CHAPTER INVENTORY COSTING AND CAPACITY ANALYSIS LEARNING OBJECTIVES Identify what distinguishes variable costing from absorption costing Prepare income statements under absorption costing and variable costing Explain differences in operating income under absorption costing and variable costing Understand how absorption costing can provide undesirable incentives for managers to build up finished goods inventory Differentiate throughput costing from variable costing and absorption costing Describe the various capacity concepts that can be used in absorption costing Understand the major factors management considers in choosing a capacity level to compute the budgeted fixed overhead cost rate Describe how attempts to recover fixed costs of capacity may lead to price increases and lower demand Explain how the capacity level chosen to calculate the budgeted fixed overhead cost rate affects the production-volume variance CHAPTER OVERVIEW Chapter is about fixed manufacturing costs As a manufacturing cost, the issue of inventory costing and its effect on operating income under different costing systems exists As a fixed cost, the issue of rate calculations and choice of a denominator exists These issues can be studied separately through the structure of the chapter though both have the common characteristic of how best to determine the cost of manufacturing a product when that cost changes upon being applied as a cost per unit of product For external reporting all usual and reasonable manufacturing costs are considered as costs of the product using absorption costing Managers, however, often find the behavior aspect of costs, rather than the function of those costs, to be most helpful in making decisions about volume and profit and use variable costing for internal reports These two costing approaches yield different operating income amounts when production and sales differ The investment base for a manufacturing-sector company is usually the source for most of the fixed manufacturing costs and with the emphasis on technology, many companies have more fixed manufacturing costs than variable manufacturing costs Managers must wrestle with how much capacity as well as how to cost their products so as to recover those costs with a competitive selling price Assigning responsibility for fixed or capacity costs presents interesting challenges also The guideline of different costs for different purposes is highlighted throughout the chapter The calculation of breakeven point using absorption costing is illustrated in the appendix to the chapter CHAPTER OUTLINE I Fixed manufacturing costs – the difference in inventory costing systems Learning Objective 1: Identify what distinguishes variable costing from absorption costing A Classification issue Methods of inventory costing a Variable costing of inventory i All variable manufacturing costs included as inventoriable costs—assets initially ii All fixed manufacturing costs excluded from inventoriable costs because charged to income as incurred—expenses b Absorption costing of inventory: required method under GAAP for external reporting and tax reporting in most countries i All variable manufacturing costs included as inventoriable costs—assets initially ii All fixed manufacturing costs included as inventoriable costs—assets initially All nonmanufacturing costs in the value chain, whether variable or fixed, charged to income as incurred within the accounting period Do multiple choice Assignments start with L O Learning Objective 2: Prepare income statements under absorption costing and variable costing B Income statement presentation [Exhibit 9-1] Highlighted by format indicating cost classification a Variable costing – contribution-margin format Costs categorized by variable or fixed—only variable manufacturing costs inventoriable Fixed costs expensed in total Absorption costing – gross-margin format Inventory Costing and Capacity Analysis Costs categorized by manufacturing or nonmanufacturing—all manufacturing costs inventoriable Fixed manufacturing costs expensed per unit in cost of goods sold Direct costing: not accurate term to describe variable costing Variable costing does not include all direct costs as inventoriable (only direct variable manufacturing costs—direct fixed manufacturing and direct nonmanufacturing excluded) Variable costing includes direct and some indirect variable manufacturing costs as inventoriable Not all variable costs are inventoriable costs—must be manufacturing variable costs Do multiple choice and Assignments start with L.O Operating income differences [Exhibit 9-2] Learning Objective 3: Explain differences in operating income under absorption costing and variable costing Goods sold versus goods produced [Exhibit 9-3] Variable costing: quantity sold drives cost and income Absorption costing: quantity sold and produced drives cost and income Inventory increase from beginning to end: less fixed costs expensed Inventory decrease from beginning to end: more fixed costs expensed c Do multiple choice Low levels of inventory have less effect (less “material” in amount) Assign Exercises 9-16, 9-18, 9-20, and 9-21 Income manipulation—undesirable buildup of inventories [Exhibit 9-4] Using reported income based on absorption costing to increase operating income by increasing production (even if no increase in customer demand) Learning Objective 4: Understand how absorption costing can provide undesirable incentives for managers to build up finished goods inventory Inventory Costing and Capacity Analysis Switch to manufacturing products that absorb highest amounts of fixed manufacturing costs and delaying those that absorb the least or lower fixed manufacturing costs ii Accept orders to increase production at one plant rather than produce at a better suited plant Defer maintenance beyond current accounting period Increase amount of inventory units each year b Revising performance evaluation—reducing undesirable effects of absorption costing Careful budgeting and inventory planning to reduce management freedom to build up excess inventory Change the accounting system from absorption costing to variable costing for internal reporting Incorporate a carrying charge for inventory in the internal accounting system Change to a longer time period to evaluate performance Include nonfinancial as well as financial variable in measures for performance evaluation [Concepts in Action] Do multiple choice Assign Exercise 9-23, Problems 9-30 and 9-33 Learning Objective 5: Differentiate throughput costing from variable costing and absorption costing Another costing method – throughput costing (also called super-variable costing) Method of inventory costing in which only direct material costs are inventoriable costs; all other costs are costs of the period in which incurred Reporting includes throughput contribution: revenues minus all direct material costs of goods sold [Exhibit 9-5] Advocates say it provides less incentive to produce for inventory than other methods E Comparison of inventory costing methods [Exhibit 9-6] [Surveys of Company Practice] Do multiple choice Assign Exercises 9-17 and 9-19 Inventory Costing and Capacity Analysis Fixed manufacturing cost capacity analysis and denominator-level capacity concepts Learning Objective 6: Describe the various capacity concepts that can be used in absorption costing Choices for denominator-level capacity (absorption costing issue) Supply–based choices (available from the plant—upper limit or constraint) Theoretical capacity: producing at full efficiency all the time: largest denominator/smallest rate Practical capacity: reduces theoretical capacity by unavoidable operating interruptions: somewhat smaller than theoretical denominator/larger rate Demand-based choices (demand for product is constraint) Normal capacity utilization: satisfies average customer demand over several periods: typically lesser than practical denominator/larger rate Master-budget capacity utilization: expected level of capacity utilization for the next budget period: usually smallest denominator/largest rate Do multiple choice Assign Exercise 9-24 and Problem 9-34 Choices for capacity level to compute budgeted fixed overhead cost rate Different costs for different purposes Learning Objective 7: Understand the major factors management considers in choosing a capacity level to compute the budgeted fixed overhead cost rate Effect on product costing and capacity management Highlighting the cost of capacity acquired but not used by use of practical capacity level b Managing unused capacity (practical capacity level) by designing new products, leasing to others, eliminating excess capacity Do multiple choice Assign Exercise 9-25 Learning Objective 8: Describe how attempts to recover fixed costs of capacity may lead to price increases and lower demand Inventory Costing and Capacity Analysis Effect on pricing decisions Customers willing to pay price that covers cost of capacity actually used but not willing to bear cost of unused capacity—use of practical capacity Using smaller denominator of supply-based capacity levels with unused capacity means larger cost per unit Continuing reduction in demand for product when not meeting competitors’ prices may result in downward demand spiral resulting in higher and higher units costs and more reluctance to meet competitors’ prices Using practical capacity level avoids recalculation of rate—use of capacity available rather than capacity used to meet demand Do multiple choice Assign Problems 9-36, 9-39, and 9-40 Effect on performance evaluation Use of appropriate capacity level for time-span of performance period: if current year is evaluation period, use short-term measure such as master-budget capacity utilization (the principal short-run planning and control tool) Use of responsibility accounting to classify part of difference between practical capacity level and master-budget capacity utilization as planned unused capacity Learning Objective 9: Explain how the capacity level chosen to calculate the budgeted fixed overhead cost rate affects the production-volume variance Effect on financial statements Magnitude of favorable/unfavorable production-volume variance affected by choice of denominator used to calculate the rate (absorption costing) Method of handling end-of-period variances results in different effect on financial statements [Refer to Chapter 4] Adjusted allocation-rate approach—effectively changes to actual costing so denominator choice has no effect on end-of-period financial statements Proration approach—denominator choice has no effect on end-of-period financial statements as underallocated or overallocated is spread among ending balances of work-in-process inventory, finished goods inventory, and cost of goods sold c Immediate write-off to cost of goods sold approach—denominator choice has an effect on end-of-period financial statements [Exhibit 9-7] Regulatory requirements: IRS requires use of practical capacity level to calculate the rate and proration for tax reporting Inventory Costing and Capacity Analysis Difficulties in forecasting chosen denominator-level capacity Practical capacity (supply concept) provides more reliable estimate b Normal capacity utilization (demand concept) more difficult to estimate but shorter time span for master-budget capacity utilization more reliably estimated Other issues Managers use range of activity due to uncertainty about the future: denominator-level concept (normal or standard costing) use a single amount of activity—unused capacity allows gain from meeting sudden demand surges Events affect amount of fixed costs used in numerator of rate calculation c Capacity as a total concept for an organization with parts of value chain having individual capacity concerns Do multiple choice 10 35, 37, 38 III Assign any of Exercises 9-22, 27, 28 or 29 and Problems 9- Breakeven point with absorption costing Do multiple choice 11 and 12 Chapter Quiz Solutions: 1.c Assign Exercise 9-26, Problems 9-31 and 9-32 2.d 3.c 4.b 5.a 6.d 7.c 8.a 9.b 10.d 11.c 12.a CHAPTER QUIZ The main difference between variable costing and absorption costing is a the treatment of nonmanufacturing costs a the accounting for variable manufacturing costs b the accounting for fixed manufacturing costs c their value for decision makers The following data apply to questions and Alvin Inc planned and actually manufactured 200,000 units of its single product in 2001, its first year of operations Variable manufacturing costs were $30 per unit of product Planned and actual fixed manufacturing costs were $600,000, and marketing and administrative costs totaled $400,000 in 2001 Alvin sold 120,000 units of product in 2001 at a selling price of $40 per unit [CMA Adapted] Alvin’s 2001 operating income using variable costing is a $800,000 b $600,000 c $440,000 d $200,000 Inventory Costing and Capacity Analysis [CMA Adapted] Alvin’s 2001 operating income using absorption costing is a $840,000 b $800,000 c $440,000 d $200,000 [CPA Adapted] Operating income using variable costing as compared to absorption costing would be higher a b c d when the quantity of beginning inventory equals the quantity of ending inventory when the quantity of beginning inventory is more than the quantity of ending inventory when the quantity of beginning inventory is less than the quantity of ending inventory under no circumstances Absorption costing enables managers to increase operating income in the short run by changing production schedules Which statement is true regarding such action? a The reason for increased operating income is the deferral of fixed manufacturing overhead contained in unsold inventory b A desirable effect of these changes in production is “cherry picking” the production line c This is done through decreases in the production schedule as customer demand for product falls d None of the above statements are true regarding manager’s action to increase operating income through changes in the production schedule The proponents of throughput costing a maintain that variable costing undervalues inventories b maintain that it provides more incentive to produce for inventory than either variable or absorption costing c argue that only direct materials and direct labor are “truly variable” and all indirect manufacturing costs be written off in the period in which they are incurred d treat all costs except those related to variable direct materials as costs of the period in which they are incurred Inventory Costing and Capacity Analysis The absolute minimum absorption-inventory cost that would be reported under the best conceivable operating conditions is a description of which type of denominator-level concept cost? a b c d Master-budget utilization Practical capacity Theoretical capacity Normal utilization Use of capacity levels based on demand a b c d hides the amount of unused capacity highlights the cost of capacity acquired but not used yields a cost rate that does not include a charge for unused capacity results in a price that covers the cost of capacity customers expect to pay A company may experience the downward demand spiral when a the use of theoretical capacity as a denominator-level has contributed to budgets that project sales to be higher than actually attainable b spreading capacity costs over a small number of units and setting selling prices even higher to recover those costs c engaged in a cyclical business and after experiencing an upturn d the production-volume variance is unfavorable each time period during a year 10 The manner in which a company deals with end-of-period variances will determine the effect production-volume variances have on the company’s end-of-period operating income When the chosen capacity level exceeds the actual production level, which approach to end-of-period variances results in an unfavorable production-volume variance affect on that period’s operating income? a b c d Proration approach Adjusted allocation-rate approach Theoretical approach Write-off variances to cost of goods sold approach 11 Under a variable costing system, the breakeven point is a function of a b c d Sales Volume Yes No No Yes Production Volume Yes Yes No No 12 Under an absorption costing system, the breakeven point is a function of a Sales Volume Yes Production Volume Yes Inventory Costing and Capacity Analysis b c d No Yes No Yes No No WRITING/DISCUSSION EXERCISES Identify what distinguishes variable costing from absorption costing What is the background of the concept of variable costing? H Thomas Johnson and Robert Kaplan describe the origins of cost accounting practices in their book, Relevance Lost: The Rise and Fall of Management Accounting, (Harvard Business School Press, 1987) According to them, J Maurice Clark, economist at the University of Chicago, was influential in giving prominence to the concept of fixed and variable costs in cost accounting for use in decision making during the 1920s Prepare income statements under absorption costing and variable costing Compare the assumptions made for the text example of Stassen Company (year 2003) for preparation of absorption and variable costing income statements and the assumptions made for the cost-volume-profit model in Chapter Which of the assumptions is not stated about CVP because it is not critical to the calculation of income on a variable costing basis but is a critical assumption when comparing variable to absorption costing? Assumptions from Stassen model that match to the cost-volume-profit model assumptions: One cost driver of output units (driven by units produced or sold)[linear relation] Costs are divided into variable or fixed classification Unit selling price, unit variable costs, and fixed costs are known (budgeted) Single product or constant sales mix One assumption from Stassen model needed for comparison of variable costing to absorption costing: Units produced are different than units sold The CVP model does not explicitly state an assumption about a change in inventory level because such a change would have no effect on operating income Absorption costing, however, has manufacturing fixed costs as part of the unit cost of the product If inventories increase (more units produced than units sold) manufacturing fixed costs are “parked” on the balance sheet rather than expensed through cost of goods sold If inventories decrease, manufacturing fixed costs are pulled from the balance sheet to the income statement and expensed in a greater amount than the amount of that year’s fixed costs in total Explain differences in operating income under absorption costing and variable costing The authors of the text note that by keeping inventory levels low, the differences between absorption costing and variable costing become less in amount What other factors could minimize the differences between these two types of costing inventory? Companies that have a steady flow of production and sales would tend to have less fluctuation in the levels of inventory, and therefore less variation in comparing absorption costing and variable costing If a company has a pattern of Inventory Costing and Capacity Analysis 10 peaks and valleys for building up inventory in anticipation of heavier times of sales followed by periods of low sales, the accountant would want to make the users of the statements aware of such seasonal or cyclical behavior In the Standards of Ethical Conduct for Management Accountants under the standard of “competence,” accountants have the responsibility to “prepare complete and clear reports and recommendations after appropriate analysis of relevant and reliable information.” Under the standard of “objectivity” is the responsibility to “disclose fully all relevant information that could reasonably be expected to influence an intended user’s understanding of the reports, comments, and recommendations presented.” The management accountant does have an ethical responsibility to be aware of the environment and make known situations or circumstances that could impact reported numbers Understand how absorption costing can provide undesirable incentives for managers Discuss the importance of setting appropriate performance criteria for managers As illustrated in the text, the criterion of operating income for evaluating managers can lead to the undesirable buildup of inventory when the absorption costing method is used to measure operating income The phenomenon of “unintended consequences” can be used to describe the intention of increasing operating income by setting that as a performance measure but having the consequence of inventory buildup because that is a method of increasing operating income – though that method was not the one meant to be used Another example is as follows: The old Soviet Union provides many cases where overstress on one or two aspects of the measurement system may lead to uneconomical behavior that focuses on a subgoal without considering overall organizational goals To illustrate, taxi drivers were put on a bonus system based on mileage Soon the Moscow suburbs were full of empty taxis barreling down the boulevards to fatten their bonuses In response to bonuses based on tonnage norms, a Moscow chandelier factory produced heavier and heavier chandeliers until they started pulling ceilings down Differentiate throughput costing from variable costing and absorption costing Throughput costing would seem best suited to what time frame? Throughput costing considers all manufacturing costs but direct materials to be expenses of the time period In the shortrun perspective most costs are fixed and this would fit with variable costing—fixed costs expensed when incurred Over the long-run time frame, most costs are variable Throughput costing then would seem to be especially useful for short-run concepts as costs which cannot be changed quickly are deemed to be “fixed” and expensed as incurred Describe the various capacity concepts that can be used in absorption costing The authors note that “engineering and human resource factors are both important when estimating theoretical or practical capacity.” How can managers discern human resource factors in estimating supply-based capacity? The authors note the increased injury risk when the line operates at faster speeds as a human-safety factor Management-byobservation during times of different levels of production could inform the manager of potential problems Manufacturers of equipment used and materials processed provide labels and/or warnings about the use of their products Regulatory agencies of various oversight groups and governments issue occupational guidelines The company’s medical team and/or medical insurance provider would also be sources of information The cost of human injury could far exceed the benefit of extracting a bit more capacity in most cases Understand the major factors management considers in choosing a capacity level to compute the budgeted fixed overhead cost rate Inventory Costing and Capacity Analysis 11 Do companies have varying levels of capacity at any one time? How flexible is capacity that is defined in the text as a “constraint” or “upper limit”? In today’s market, most companies must be able to adapt readily to changes in customer demands and in technology A company can develop various options for its “capacity.” One method might be to have relationships with other companies that could be used when demand exceeded “in-house capacity” through outsourcing Companies to momentarily increase their capacity to meet sudden surges in demand could use short-term rentals or leases Changes in design could also be used in some situations to change a process allowing more product to flow through If “excess capacity” is the problem, the company could rent out space or processing facilities until such time as needed in-house A company would not want to be handicapped by only enough capacity to meet regular demand, balancing capacity with demand Most companies need “wiggle room” in calculating capacity Describe how attempts to recover fixed costs of capacity may lead to price increases and lower demand Discuss the value of creating “capacity” in smaller increments as opposed to one super-sized unit Sometimes a company has the choice of investing in many smaller sized pieces of equipment or one expensive “efficient” super-sized piece of equipment The large piece of equipment may seem most economical for capacity demands but could prove inflexible if demand decreases – and may not be suitable for other production processes if demand switches to a different type of product The choice of how to develop capacity is tied to a company’s strategy If a company is pursuing a cost leadership strategy, the equipment that can produce large quantities for the lowest price is a better choice Equipment that could be adapted for changing product features would be better for a company pursuing a product differentiation strategy Explain how the choice of the denominator level affects the production-volume variance Apply the saying that “inside the solution to one problem are other problems just waiting to get out” to the choice of a denominator-level capacity concept Selecting a denominator-level capacity is necessary in using absorption costing under a normal or standard costing basis Several good purposes are served by choosing a specific denominator-level amount The ability to prepare external reports and to provide information on a timely basis through the use of a predetermined rate are two benefits of using specific denominator levels The choice of one number as the denominator, however, creates the problems described in the text as to pricing, dealing with uncertainty, and performance evaluation, for example Inventory Costing and Capacity Analysis 12 Demonstration Problem for Use with Text Problem 9-33 Comparison of Variable and Absorption Costing (From earlier edition of textbook) The data below pertain to the B E Company for the year 2002: Selling price per unit Total fixed costs—production Total fixed costs—marketing, distribution, customer service Variable cost per unit—marketing, distribution, customer service Sales in units Production in units Normal activity in units (based on – year demand) Operating loss No opening or closing inventories $2.00 $8,400,000 $ 600,000 $0.50 17,000,000 17,000,000 30,000,000 $ 500,000 The board of directors has approached a competent outside executive to take over the company He is an optimistic soul and he agrees to become president at a token salary, but his contract provides for a year-end bonus amounting to 10 percent of net operating profit (before considering the bonus or income taxes) The annual profit was to be “certified” by a huge public accounting firm The new president, filled with rosy expectations, promptly raised the advertising budget by $3,500,000, and stepped up production to an annual rate of 30,000,000 units (“to fill the pipelines,” the president said) As soon as all outlets had sufficient stock, the advertising campaign was launched, and sales for 2003 increased—but only to a level of 25,000,000 units The “certified” income statement for 2003 contained the following data: Sales, 25,000,000 x $2.00 Production costs: Variable, 30,000,000 x $1.00 $30,000,000 Fixed 8,400,000 Total $38,400,000 Ending inventory, 5,000,000 units (1/6) 6,400,000 Cost of goods sold Gross margin Marketing, distribution, customer service costs: Variable $12,500,000 Fixed 4,100,000 Operating income $50,000,000 32,000,000 $18,000,000 16,600,000 $ 1,400,000 The day after the statement was “certified,” the president resigned to take a job with another corporation having difficulties similar to those that B E Company had a year ago The president remarked, “I enjoy challenges Now that B E Company is in the black, I’d prefer tackling another knotty difficulty.” His contract with his new employer is similar to the one he had with B E Company REQUIRED: As a member of the board, what comments would you make at the next meeting regarding the most recent income statement? Maximum production capacity is 40,000,000 units per year Would you change your remarks in (1) if (consider each part independently): a Sales outlook for the coming three years is 20,000,000 units per year? b Sales outlook for the coming three years is 30,000,000 units per year? c Sales outlook for the coming three years is 40,000,000 units per year? d The company is to be liquidated immediately, so that the only sales in 2004 will be the 5,000,000 units still in inventory? e The sales outlook for 2004 is 45,000,000 units? Assuming that the $140,000 bonus is paid, would you favor a similar arrangement for the next president? If not, and you were outvoted, what changes in a bonus contract would you try to have adopted? Inventory Costing and Capacity Analysis 13 Notes for Demonstration Problem—B E Company (From earlier edition of textbook) Depending on the business outlook, I would object strenuously because the $1,400,000 profit is represented by $1,400,000 share of fixed production costs (5/30 x $8,400,000) The $1,400,000 which was plowed into inventory is an asset only if it represents a future cost saving in the form of the lost profits on added sales that would otherwise be lost of increases in future production costs Income statement recast using variable costing: Sales, 25,000,000 x $2.00 Variable costs: Variable production, 25,000,000 x $1.00 $25,000,000 Variable nonproduction, 25,000,000 x $0.50 12,500,000 Total variable costs Contribution margin Fixed costs: Fixed production $ 8,400,000 Fixed nonproduction 4,100,000 Operating income $50,000,000 37,500,000 $12,500,000 12,500,000 $ The conventional statement as shown in the problem generally is not a proper basis for declaring bonuses It does not seem right that we should be making profits by producing for inventory Not only have we really made zero profits; we also must fork out a $140,000 bonus and pay income taxes So this arrangement has resulted in a real loss instead of a profit a No As long as the company can meet its sales needs out of current production the fixed costs not represent assets because no future savings are forthcoming The loss situation will continue b No, for the same reason as (a) c No, unless the present inventory really represents future cost savings which may offset the danger of increases in variable costs through time or of a permanent loss of sales d If the fixed costs continue and selling prices remain the same, the answer would be “no.” If the fixed costs not continue and the regular selling price can be attained, the answer would be “yes.” d Yes If the 5,000,000 units were not held in stock, the future sales would be only 40,000,000 units Therefore, the case for recognizing fixed costs as an asset is strong No Tie bonus in with more factors, not conventional income alone If I could not get the other board members to accept direct costing, I would try to hinge the bonus on board-approved budgeted figures If the board decided to continue with the same basic bonus arrangement, I would insist on having a maximum inventory level determinant so that fixed overhead related to production in excess of the maximum would be deducted from conventional net operating profit in bonus computations A discussion of incentive and risk considerations may also be desirable The present bonus scheme encourages the executive to take heavy risks by building up inventories because the bonus is a direct function of reported income In contrast, an incentive (bonus) system tied directly to budgeted income would dampen the executive’s tendency to not abide by the directors’ wishes If absorption income for a one-year contract is used, the bonus formula could include an adjustment factor for inventory effects Inventory Costing and Capacity Analysis 14 SUGGGESTED READINGS Balachandran, B., Baladrishnan, R and Sivaramakrishnan, K., “On the Efficiency of Cost-Based Decision Rules for Capacity Planning,” The Accounting Review (October 1997) p.599 [21p] Balakrishnan R and Sivaramakrishnan, K., “Is Assigning Capacity Costs to Products Really Necessary for Capacity Planning?” Accounting Horizons (September 1996) p.1 [11p] Brausch, J and Taylor, T., “Who is Accounting for the Cost of Capacity?” Management Accounting (February 1997) p.44 [7p] Buttross, T., Buddenbohm, H and Swenson, D., “Understanding Capacity Utilization at Rocketdyne,” Management Accounting Quarterly (Winter 2000) p.42 [6p] Inventory Costing and Capacity Analysis 15 [...]... Accounting Horizons (September 1996) p.1 [11p] Brausch, J and Taylor, T., “Who is Accounting for the Cost of Capacity? ” Management Accounting (February 1997) p.44 [7p] Buttross, T., Buddenbohm, H and Swenson, D., “Understanding Capacity Utilization at Rocketdyne,” Management Accounting Quarterly (Winter 2000) p.42 [6p] Inventory Costing and Capacity Analysis 15 ... factor for inventory effects Inventory Costing and Capacity Analysis 14 SUGGGESTED READINGS Balachandran, B., Baladrishnan, R and Sivaramakrishnan, K., “On the Efficiency of Cost-Based Decision Rules for Capacity Planning,” The Accounting Review (October 1997) p.599 [21p] Balakrishnan R and Sivaramakrishnan, K., “Is Assigning Capacity Costs to Products Really Necessary for Capacity Planning?” Accounting. .. such time as needed in-house A company would not want to be handicapped by only enough capacity to meet regular demand, balancing capacity with demand Most companies need “wiggle room” in calculating capacity 8 Describe how attempts to recover fixed costs of capacity may lead to price increases and lower demand Discuss the value of creating capacity in smaller increments as opposed to one super-sized... chandelier factory produced heavier and heavier chandeliers until they started pulling ceilings down 5 Differentiate throughput costing from variable costing and absorption costing Throughput costing would seem best suited to what time frame? Throughput costing considers all manufacturing costs but direct materials to be expenses of the time period In the shortrun perspective most costs are fixed and. .. groups and governments issue occupational guidelines The company’s medical team and/ or medical insurance provider would also be sources of information The cost of human injury could far exceed the benefit of extracting a bit more capacity in most cases 7 Understand the major factors management considers in choosing a capacity level to compute the budgeted fixed overhead cost rate Inventory Costing and Capacity. .. as the denominator, however, creates the problems described in the text as to pricing, dealing with uncertainty, and performance evaluation, for example Inventory Costing and Capacity Analysis 12 Demonstration Problem for Use with Text Problem 9-33 Comparison of Variable and Absorption Costing (From earlier edition of textbook) The data below pertain to the B E Company for the year 2002: Selling price... only sales in 2004 will be the 5,000,000 units still in inventory? e The sales outlook for 2004 is 45,000,000 units? 3 Assuming that the $140,000 bonus is paid, would you favor a similar arrangement for the next president? If not, and you were outvoted, what changes in a bonus contract would you try to have adopted? Inventory Costing and Capacity Analysis 13 Notes for Demonstration Problem—B E Company...peaks and valleys for building up inventory in anticipation of heavier times of sales followed by periods of low sales, the accountant would want to make the users of the statements aware of such seasonal or cyclical behavior In the Standards of Ethical Conduct for Management Accountants under the standard of “competence,” accountants have the responsibility to “prepare complete and clear reports and. .. appropriate analysis of relevant and reliable information.” Under the standard of “objectivity” is the responsibility to “disclose fully all relevant information that could reasonably be expected to influence an intended user’s understanding of the reports, comments, and recommendations presented.” The management accountant does have an ethical responsibility to be aware of the environment and make known... cost rate Inventory Costing and Capacity Analysis 11 Do companies have varying levels of capacity at any one time? How flexible is capacity that is defined in the text as a “constraint” or “upper limit”? In today’s market, most companies must be able to adapt readily to changes in customer demands and in technology A company can develop various options for its capacity. ” One method might be to have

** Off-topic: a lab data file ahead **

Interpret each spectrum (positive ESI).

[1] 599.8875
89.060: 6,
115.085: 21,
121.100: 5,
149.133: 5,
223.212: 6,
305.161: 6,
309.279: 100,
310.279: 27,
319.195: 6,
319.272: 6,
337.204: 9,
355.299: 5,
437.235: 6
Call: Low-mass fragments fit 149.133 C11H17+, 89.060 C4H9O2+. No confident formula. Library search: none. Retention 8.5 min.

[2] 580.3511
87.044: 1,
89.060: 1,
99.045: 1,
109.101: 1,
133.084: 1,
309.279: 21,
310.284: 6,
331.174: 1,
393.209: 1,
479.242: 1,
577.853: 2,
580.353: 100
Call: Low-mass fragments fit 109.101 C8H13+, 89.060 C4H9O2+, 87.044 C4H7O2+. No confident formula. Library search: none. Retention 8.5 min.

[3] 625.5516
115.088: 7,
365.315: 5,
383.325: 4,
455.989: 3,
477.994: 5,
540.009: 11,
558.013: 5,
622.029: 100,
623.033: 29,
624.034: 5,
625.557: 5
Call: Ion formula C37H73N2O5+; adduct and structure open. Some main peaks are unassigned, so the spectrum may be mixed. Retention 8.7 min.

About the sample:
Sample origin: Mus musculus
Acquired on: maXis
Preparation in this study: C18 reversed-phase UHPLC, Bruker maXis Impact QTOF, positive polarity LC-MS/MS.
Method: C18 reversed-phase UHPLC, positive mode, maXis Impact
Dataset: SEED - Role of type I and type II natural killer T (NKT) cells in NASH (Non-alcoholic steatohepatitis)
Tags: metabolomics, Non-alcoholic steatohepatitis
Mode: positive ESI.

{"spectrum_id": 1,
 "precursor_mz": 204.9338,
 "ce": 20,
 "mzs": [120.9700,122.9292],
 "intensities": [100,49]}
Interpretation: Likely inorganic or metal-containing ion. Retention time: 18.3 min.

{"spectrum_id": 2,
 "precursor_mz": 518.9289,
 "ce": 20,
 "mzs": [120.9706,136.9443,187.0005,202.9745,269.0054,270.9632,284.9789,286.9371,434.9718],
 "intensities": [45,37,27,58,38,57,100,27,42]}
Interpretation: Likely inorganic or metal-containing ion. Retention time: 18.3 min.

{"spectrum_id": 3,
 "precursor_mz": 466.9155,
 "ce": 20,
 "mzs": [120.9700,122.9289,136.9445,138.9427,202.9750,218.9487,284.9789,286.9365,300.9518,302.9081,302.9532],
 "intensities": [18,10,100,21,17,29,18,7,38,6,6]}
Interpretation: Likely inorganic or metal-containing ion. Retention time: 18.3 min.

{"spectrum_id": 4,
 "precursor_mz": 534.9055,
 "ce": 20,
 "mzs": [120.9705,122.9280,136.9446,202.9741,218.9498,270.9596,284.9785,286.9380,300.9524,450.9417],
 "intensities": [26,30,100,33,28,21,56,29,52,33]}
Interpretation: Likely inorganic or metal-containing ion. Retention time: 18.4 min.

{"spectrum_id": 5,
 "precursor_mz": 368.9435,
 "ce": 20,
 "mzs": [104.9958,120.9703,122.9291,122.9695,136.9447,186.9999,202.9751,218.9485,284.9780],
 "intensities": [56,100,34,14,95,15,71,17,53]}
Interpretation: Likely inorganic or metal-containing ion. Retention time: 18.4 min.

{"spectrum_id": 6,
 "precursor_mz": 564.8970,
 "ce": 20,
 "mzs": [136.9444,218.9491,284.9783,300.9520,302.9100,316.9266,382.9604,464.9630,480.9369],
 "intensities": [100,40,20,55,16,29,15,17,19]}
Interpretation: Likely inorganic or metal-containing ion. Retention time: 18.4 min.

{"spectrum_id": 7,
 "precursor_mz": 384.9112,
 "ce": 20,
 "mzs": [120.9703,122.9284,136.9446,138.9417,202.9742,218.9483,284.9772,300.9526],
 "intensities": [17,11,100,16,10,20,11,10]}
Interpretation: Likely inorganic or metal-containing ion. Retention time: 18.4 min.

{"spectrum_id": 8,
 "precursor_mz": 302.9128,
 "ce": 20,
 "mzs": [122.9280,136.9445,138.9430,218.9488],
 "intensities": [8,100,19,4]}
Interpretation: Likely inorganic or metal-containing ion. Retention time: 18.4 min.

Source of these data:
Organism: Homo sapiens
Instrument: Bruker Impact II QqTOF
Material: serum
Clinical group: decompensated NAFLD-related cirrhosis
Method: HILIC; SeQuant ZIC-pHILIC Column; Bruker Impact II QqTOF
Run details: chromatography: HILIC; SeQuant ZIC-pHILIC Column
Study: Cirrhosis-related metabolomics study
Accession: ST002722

- Xem thêm -

Xem thêm: Test bank accounting management 11e chapter 09 INVENTORY COSTING AND CAPACITY ANALYSIS , Test bank accounting management 11e chapter 09 INVENTORY COSTING AND CAPACITY ANALYSIS , Test bank accounting management 11e chapter 09 INVENTORY COSTING AND CAPACITY ANALYSIS

Gợi ý tài liệu liên quan cho bạn

Nạp tiền Tải lên
Đăng ký
Đăng nhập